• If any of these links don’t work or are out of date, please use our contact form to tell us about it.

    CHADD does not make endorsements.

    Some more ideas:

    Quest Camps

    Camp Ramapo


    The Learning Camp


    Camp Resource listings for special needs camps

    National Camp Association free referral service

    A (reprinted) publication of the National Information Center for Children and Youth with Disabilities

    Table of Contents



    Web Sites


    Special Camp Guide

    Resources for Children with Special Needs


    116 E. 16th Street
    5th floor
    New York, NY 10003

    (212) 677-4650
    Email: [email protected]


    Easter Seals Camping and Recreation List

    Easter Seals-National Office

    230 West Monroe Street, Suite 1800

    Chicago, IL 60606

    (800) 221-6827; (312) 726-6200 (Voice)

    (312) 726-4258 (TTY)

    E-Mail: [email protected]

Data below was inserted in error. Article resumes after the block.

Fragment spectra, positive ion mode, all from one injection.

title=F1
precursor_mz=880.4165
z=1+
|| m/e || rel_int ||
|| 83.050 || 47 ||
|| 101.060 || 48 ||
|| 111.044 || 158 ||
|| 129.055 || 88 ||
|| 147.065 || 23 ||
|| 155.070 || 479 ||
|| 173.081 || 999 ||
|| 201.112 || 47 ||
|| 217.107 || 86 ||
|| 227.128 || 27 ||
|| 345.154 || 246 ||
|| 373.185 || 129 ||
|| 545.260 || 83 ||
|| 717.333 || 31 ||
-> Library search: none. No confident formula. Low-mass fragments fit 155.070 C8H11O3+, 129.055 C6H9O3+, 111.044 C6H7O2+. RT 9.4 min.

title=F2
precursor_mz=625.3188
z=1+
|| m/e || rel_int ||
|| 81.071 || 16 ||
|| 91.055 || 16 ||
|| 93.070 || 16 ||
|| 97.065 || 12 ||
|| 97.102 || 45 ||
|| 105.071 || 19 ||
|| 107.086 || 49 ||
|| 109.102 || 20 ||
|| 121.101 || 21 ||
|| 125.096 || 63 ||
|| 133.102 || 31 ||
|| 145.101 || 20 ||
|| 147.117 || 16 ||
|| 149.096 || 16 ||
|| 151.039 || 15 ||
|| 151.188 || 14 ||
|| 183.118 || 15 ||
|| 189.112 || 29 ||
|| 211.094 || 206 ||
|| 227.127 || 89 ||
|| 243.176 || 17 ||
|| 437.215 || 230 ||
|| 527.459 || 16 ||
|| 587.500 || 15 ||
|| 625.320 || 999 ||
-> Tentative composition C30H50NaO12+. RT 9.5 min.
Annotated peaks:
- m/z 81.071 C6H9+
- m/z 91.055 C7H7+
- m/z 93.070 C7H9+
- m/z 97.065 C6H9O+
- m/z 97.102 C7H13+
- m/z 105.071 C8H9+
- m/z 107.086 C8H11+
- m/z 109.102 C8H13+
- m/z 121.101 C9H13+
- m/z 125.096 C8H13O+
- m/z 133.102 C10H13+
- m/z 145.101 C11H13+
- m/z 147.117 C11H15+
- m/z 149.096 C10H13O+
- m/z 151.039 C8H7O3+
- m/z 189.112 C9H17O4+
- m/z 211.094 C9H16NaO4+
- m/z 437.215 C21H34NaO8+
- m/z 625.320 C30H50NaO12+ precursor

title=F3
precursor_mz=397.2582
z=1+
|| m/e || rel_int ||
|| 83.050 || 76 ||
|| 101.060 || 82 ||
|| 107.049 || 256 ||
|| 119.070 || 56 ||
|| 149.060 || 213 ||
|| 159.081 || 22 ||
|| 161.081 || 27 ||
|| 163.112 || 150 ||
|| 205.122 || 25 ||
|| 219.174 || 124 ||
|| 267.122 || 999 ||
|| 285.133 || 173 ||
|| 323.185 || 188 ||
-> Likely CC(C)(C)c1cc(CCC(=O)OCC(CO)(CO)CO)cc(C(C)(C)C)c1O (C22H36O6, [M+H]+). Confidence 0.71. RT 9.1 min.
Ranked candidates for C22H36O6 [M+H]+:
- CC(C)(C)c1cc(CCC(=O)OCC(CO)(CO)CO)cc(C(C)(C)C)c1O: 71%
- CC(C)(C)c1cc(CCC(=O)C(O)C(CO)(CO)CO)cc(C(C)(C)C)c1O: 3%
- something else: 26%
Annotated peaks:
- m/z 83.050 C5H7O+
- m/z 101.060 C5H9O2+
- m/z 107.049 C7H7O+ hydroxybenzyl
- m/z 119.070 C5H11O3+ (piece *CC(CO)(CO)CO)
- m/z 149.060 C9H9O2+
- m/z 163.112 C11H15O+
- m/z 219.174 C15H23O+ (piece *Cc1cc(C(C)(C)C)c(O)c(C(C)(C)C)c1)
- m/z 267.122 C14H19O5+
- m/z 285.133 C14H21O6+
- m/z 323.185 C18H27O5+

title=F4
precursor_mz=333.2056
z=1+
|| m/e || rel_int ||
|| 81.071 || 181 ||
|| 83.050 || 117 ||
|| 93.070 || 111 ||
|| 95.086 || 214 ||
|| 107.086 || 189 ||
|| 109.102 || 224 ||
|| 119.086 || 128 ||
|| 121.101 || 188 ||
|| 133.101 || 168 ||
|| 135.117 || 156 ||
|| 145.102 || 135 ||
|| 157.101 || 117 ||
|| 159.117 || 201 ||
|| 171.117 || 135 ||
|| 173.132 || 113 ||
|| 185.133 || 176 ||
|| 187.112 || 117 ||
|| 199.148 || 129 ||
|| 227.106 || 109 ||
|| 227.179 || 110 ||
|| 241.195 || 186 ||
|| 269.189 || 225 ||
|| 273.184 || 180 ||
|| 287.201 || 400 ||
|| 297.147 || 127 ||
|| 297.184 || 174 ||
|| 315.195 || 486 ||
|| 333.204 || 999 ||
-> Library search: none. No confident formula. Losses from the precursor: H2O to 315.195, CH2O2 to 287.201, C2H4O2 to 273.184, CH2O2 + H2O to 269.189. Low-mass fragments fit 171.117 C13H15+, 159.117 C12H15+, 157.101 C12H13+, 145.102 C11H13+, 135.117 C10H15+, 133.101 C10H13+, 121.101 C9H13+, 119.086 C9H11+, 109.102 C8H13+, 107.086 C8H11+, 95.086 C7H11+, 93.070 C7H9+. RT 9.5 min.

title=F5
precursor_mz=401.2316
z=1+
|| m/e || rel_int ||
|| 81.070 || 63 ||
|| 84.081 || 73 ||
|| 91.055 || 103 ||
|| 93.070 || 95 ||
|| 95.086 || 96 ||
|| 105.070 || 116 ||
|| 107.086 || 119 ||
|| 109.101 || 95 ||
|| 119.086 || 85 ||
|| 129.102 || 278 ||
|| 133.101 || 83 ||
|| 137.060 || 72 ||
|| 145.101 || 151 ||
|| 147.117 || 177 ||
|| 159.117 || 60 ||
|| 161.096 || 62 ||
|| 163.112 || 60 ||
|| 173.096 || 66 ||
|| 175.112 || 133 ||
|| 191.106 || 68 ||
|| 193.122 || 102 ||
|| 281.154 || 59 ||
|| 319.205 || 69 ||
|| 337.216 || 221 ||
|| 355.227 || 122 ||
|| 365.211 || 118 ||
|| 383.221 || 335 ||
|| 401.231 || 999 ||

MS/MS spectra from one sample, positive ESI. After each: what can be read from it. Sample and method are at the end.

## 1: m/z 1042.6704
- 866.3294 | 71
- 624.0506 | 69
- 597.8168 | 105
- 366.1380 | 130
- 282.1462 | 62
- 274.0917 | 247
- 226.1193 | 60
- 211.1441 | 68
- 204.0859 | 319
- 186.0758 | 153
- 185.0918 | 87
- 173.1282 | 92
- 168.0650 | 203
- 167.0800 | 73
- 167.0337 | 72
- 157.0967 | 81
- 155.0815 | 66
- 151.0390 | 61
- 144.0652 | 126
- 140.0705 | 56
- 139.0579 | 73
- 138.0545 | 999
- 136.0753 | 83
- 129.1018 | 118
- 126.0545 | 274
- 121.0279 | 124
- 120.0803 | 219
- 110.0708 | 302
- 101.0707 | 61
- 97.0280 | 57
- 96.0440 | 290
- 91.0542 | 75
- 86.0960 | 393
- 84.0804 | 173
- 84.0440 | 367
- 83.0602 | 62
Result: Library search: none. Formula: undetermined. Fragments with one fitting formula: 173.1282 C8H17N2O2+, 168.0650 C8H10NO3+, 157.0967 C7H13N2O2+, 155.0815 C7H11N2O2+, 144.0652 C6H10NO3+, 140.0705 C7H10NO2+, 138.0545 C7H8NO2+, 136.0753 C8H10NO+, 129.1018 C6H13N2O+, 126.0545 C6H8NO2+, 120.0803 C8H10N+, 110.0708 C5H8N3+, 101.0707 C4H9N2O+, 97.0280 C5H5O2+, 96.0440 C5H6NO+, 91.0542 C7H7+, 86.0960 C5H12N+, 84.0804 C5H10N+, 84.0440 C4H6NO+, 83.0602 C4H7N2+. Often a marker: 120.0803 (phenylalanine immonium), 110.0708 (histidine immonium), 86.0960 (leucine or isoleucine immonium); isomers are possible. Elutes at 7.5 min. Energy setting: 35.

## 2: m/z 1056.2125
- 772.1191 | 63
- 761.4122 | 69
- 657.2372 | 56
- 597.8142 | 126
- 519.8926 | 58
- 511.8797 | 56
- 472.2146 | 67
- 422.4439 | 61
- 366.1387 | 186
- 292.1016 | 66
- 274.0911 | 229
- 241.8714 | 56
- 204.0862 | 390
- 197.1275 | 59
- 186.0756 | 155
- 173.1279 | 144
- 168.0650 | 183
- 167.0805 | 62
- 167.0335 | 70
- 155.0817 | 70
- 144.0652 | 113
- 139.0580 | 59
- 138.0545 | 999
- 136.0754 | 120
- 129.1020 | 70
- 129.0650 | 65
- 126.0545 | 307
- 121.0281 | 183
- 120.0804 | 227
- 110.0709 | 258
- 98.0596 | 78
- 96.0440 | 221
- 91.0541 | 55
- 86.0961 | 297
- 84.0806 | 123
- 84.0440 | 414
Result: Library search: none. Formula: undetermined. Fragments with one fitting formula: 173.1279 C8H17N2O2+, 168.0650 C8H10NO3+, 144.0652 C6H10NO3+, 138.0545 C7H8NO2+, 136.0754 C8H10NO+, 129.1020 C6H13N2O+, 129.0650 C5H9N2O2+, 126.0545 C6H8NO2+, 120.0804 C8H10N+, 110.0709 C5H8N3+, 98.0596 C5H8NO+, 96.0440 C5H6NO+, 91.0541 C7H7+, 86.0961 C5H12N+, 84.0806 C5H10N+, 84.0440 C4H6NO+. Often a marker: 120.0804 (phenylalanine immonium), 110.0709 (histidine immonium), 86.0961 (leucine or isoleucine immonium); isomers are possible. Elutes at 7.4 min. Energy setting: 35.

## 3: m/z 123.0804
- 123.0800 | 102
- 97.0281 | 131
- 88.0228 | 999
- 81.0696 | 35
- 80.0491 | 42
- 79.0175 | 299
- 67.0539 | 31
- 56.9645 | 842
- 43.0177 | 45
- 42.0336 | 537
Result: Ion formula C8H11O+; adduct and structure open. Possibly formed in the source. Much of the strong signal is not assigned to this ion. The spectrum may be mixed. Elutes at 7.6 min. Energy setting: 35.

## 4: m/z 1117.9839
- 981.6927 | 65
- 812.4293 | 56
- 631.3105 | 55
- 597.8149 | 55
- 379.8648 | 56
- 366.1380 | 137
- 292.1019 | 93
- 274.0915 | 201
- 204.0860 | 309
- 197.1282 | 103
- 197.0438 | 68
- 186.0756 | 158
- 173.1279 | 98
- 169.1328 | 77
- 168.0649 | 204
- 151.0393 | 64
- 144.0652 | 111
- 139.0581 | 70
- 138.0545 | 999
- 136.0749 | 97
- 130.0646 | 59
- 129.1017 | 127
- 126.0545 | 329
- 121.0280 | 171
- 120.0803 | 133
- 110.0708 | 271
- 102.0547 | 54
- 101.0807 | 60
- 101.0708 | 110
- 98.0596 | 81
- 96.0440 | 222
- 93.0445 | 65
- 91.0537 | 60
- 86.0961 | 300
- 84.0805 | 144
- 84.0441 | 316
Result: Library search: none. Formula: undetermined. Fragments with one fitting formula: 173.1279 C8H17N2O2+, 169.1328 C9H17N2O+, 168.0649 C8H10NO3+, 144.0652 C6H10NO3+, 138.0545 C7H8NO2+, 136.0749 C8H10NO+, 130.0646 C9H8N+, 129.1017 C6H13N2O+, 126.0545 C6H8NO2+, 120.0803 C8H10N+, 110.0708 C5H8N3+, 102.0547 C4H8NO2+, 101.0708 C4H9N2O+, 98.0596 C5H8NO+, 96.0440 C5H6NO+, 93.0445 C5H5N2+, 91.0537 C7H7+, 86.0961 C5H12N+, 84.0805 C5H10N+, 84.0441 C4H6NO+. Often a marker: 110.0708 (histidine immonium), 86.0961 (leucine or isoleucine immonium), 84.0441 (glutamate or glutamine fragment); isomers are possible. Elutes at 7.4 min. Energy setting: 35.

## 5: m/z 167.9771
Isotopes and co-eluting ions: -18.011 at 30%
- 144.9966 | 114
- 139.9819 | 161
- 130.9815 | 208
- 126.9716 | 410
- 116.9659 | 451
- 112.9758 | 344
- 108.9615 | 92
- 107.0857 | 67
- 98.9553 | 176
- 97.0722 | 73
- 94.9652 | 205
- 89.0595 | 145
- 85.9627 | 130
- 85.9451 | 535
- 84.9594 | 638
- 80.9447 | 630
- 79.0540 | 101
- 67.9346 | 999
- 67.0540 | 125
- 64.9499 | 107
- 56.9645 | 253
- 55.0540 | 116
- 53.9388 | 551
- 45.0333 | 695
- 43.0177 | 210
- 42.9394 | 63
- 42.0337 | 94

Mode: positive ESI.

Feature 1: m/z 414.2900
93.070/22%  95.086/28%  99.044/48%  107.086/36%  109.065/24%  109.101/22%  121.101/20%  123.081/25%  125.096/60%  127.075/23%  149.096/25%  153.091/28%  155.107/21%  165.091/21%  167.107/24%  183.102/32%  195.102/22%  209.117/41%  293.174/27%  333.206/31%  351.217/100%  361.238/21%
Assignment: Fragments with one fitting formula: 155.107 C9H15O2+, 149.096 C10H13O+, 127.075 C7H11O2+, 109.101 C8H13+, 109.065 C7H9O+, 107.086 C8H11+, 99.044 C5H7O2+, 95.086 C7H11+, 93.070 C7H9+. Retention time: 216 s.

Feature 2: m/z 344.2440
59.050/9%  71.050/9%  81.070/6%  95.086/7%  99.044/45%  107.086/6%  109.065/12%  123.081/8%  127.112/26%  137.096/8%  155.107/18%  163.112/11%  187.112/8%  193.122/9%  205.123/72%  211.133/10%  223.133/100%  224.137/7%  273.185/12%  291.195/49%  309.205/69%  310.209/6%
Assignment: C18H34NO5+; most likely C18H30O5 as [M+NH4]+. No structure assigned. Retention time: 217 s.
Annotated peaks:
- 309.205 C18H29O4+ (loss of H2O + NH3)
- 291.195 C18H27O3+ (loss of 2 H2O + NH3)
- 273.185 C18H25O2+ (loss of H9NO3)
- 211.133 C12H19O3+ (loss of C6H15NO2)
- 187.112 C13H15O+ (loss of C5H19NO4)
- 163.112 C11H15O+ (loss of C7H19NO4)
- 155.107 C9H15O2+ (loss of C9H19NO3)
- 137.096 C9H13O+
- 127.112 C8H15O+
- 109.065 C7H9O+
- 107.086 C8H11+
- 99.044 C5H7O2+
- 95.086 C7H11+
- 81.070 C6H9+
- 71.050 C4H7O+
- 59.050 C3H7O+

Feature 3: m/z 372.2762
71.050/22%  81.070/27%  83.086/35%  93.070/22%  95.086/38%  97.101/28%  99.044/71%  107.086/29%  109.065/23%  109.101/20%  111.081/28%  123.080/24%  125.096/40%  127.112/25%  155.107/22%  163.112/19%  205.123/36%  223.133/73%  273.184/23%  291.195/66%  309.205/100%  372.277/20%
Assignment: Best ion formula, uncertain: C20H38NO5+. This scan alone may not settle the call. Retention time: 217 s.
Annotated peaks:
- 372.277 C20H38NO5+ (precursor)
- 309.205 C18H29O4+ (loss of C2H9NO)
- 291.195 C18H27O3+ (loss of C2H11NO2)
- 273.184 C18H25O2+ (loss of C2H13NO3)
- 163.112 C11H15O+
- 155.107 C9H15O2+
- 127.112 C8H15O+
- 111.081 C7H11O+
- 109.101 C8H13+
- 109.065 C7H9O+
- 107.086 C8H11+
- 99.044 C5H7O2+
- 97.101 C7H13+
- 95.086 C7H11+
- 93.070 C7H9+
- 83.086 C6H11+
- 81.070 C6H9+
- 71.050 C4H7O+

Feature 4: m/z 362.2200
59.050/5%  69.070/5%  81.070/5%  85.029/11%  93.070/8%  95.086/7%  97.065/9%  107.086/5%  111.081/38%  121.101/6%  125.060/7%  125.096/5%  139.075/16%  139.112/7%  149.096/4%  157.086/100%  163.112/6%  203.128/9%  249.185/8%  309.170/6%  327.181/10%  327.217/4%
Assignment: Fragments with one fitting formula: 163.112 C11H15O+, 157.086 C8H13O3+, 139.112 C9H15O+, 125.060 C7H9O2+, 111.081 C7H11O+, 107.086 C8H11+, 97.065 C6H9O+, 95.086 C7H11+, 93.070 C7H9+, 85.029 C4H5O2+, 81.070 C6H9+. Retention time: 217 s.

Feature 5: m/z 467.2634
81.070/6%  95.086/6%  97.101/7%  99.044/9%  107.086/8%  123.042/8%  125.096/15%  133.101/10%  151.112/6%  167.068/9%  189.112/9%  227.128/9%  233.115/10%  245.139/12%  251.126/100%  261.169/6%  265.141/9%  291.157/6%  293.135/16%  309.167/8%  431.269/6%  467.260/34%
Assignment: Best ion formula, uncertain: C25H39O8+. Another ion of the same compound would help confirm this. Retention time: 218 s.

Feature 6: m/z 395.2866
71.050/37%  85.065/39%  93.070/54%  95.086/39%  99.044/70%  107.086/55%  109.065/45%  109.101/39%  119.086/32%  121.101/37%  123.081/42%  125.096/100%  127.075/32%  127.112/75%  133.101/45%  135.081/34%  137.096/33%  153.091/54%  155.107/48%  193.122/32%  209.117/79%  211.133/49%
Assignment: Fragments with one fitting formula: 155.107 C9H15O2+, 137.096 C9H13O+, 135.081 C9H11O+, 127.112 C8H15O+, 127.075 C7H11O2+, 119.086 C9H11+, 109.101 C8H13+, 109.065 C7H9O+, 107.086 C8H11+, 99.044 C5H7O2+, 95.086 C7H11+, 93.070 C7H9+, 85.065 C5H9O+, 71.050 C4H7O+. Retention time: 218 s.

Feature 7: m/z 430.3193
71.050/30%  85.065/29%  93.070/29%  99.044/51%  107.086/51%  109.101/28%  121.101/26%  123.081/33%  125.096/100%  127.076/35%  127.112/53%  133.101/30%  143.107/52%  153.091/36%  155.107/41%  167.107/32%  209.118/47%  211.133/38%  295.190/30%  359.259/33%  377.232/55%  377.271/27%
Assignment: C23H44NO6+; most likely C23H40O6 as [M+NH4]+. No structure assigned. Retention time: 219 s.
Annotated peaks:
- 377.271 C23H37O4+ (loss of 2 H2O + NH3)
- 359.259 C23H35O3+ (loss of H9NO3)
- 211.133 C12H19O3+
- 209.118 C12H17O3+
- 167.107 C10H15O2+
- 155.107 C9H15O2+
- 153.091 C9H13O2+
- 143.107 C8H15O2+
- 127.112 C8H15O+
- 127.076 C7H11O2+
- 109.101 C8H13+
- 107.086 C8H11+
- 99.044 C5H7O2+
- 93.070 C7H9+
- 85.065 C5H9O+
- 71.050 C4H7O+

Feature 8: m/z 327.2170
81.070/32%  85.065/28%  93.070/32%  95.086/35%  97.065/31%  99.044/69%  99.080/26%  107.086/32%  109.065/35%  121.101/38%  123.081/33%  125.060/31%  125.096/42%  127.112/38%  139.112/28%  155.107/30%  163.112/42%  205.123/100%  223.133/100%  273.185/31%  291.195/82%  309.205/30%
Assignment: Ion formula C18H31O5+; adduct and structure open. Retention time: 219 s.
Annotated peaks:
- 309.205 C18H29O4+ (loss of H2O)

Free (some “camperships” are available)

    Guide to Summer Camps and Summer Schools

    Porter Sargent Publishers, Inc.

    11 Beacon Street, Suite 1400

    Boston, MA 02108

    (800) 342-7470

    Guide to ACA Accredited Camps

    American Camping Association (ACA), Inc.

    5000 State Road 67 North

    Martinsville, IN 46151-7902

    (800) 428-2267; (765) 342-8456


    [Back to Top/Table of Contents]


    Camp List for Children with Cancer

    The Candlelighters Childhood Cancer Foundation

    3910 Warner Street

    Kensington, MD 20895

    (301) 962-3520; (800) 366-2223

    Camps for Children with Spina Bifida

    Spina Bifida Association of America


    Call for a state-by-state listing.

    Directory of Summer Camps for Children with Learning Disabilities

    Learning Disabilities Association of America (LDA)

    4156 Library Road

    Pittsburgh, PA 15234

    (888) 300-6710; (412) 341-1515; (412) 341-8077

    E-mail: [email protected]


    Summer Camps for Children Who Are Deaf or Hard of Hearing

    National Deaf Education Network and Clearinghouse, Gallaudet University

    800 Florida Avenue, N.E.

    Washington, D.C. 20002-3695

    (202) 651-5051 (Voice); (202) 651-5052 (TTY)

    E-mail: [email protected]


    [Back to Top/Table of Contents]


    Camp Channel: Bringing Summer Camps to the Internet

    The CampPage Guide to Summer Camps

    Children with Diabetes: Camps

    Grown-Up Camps

    Kids’ Camps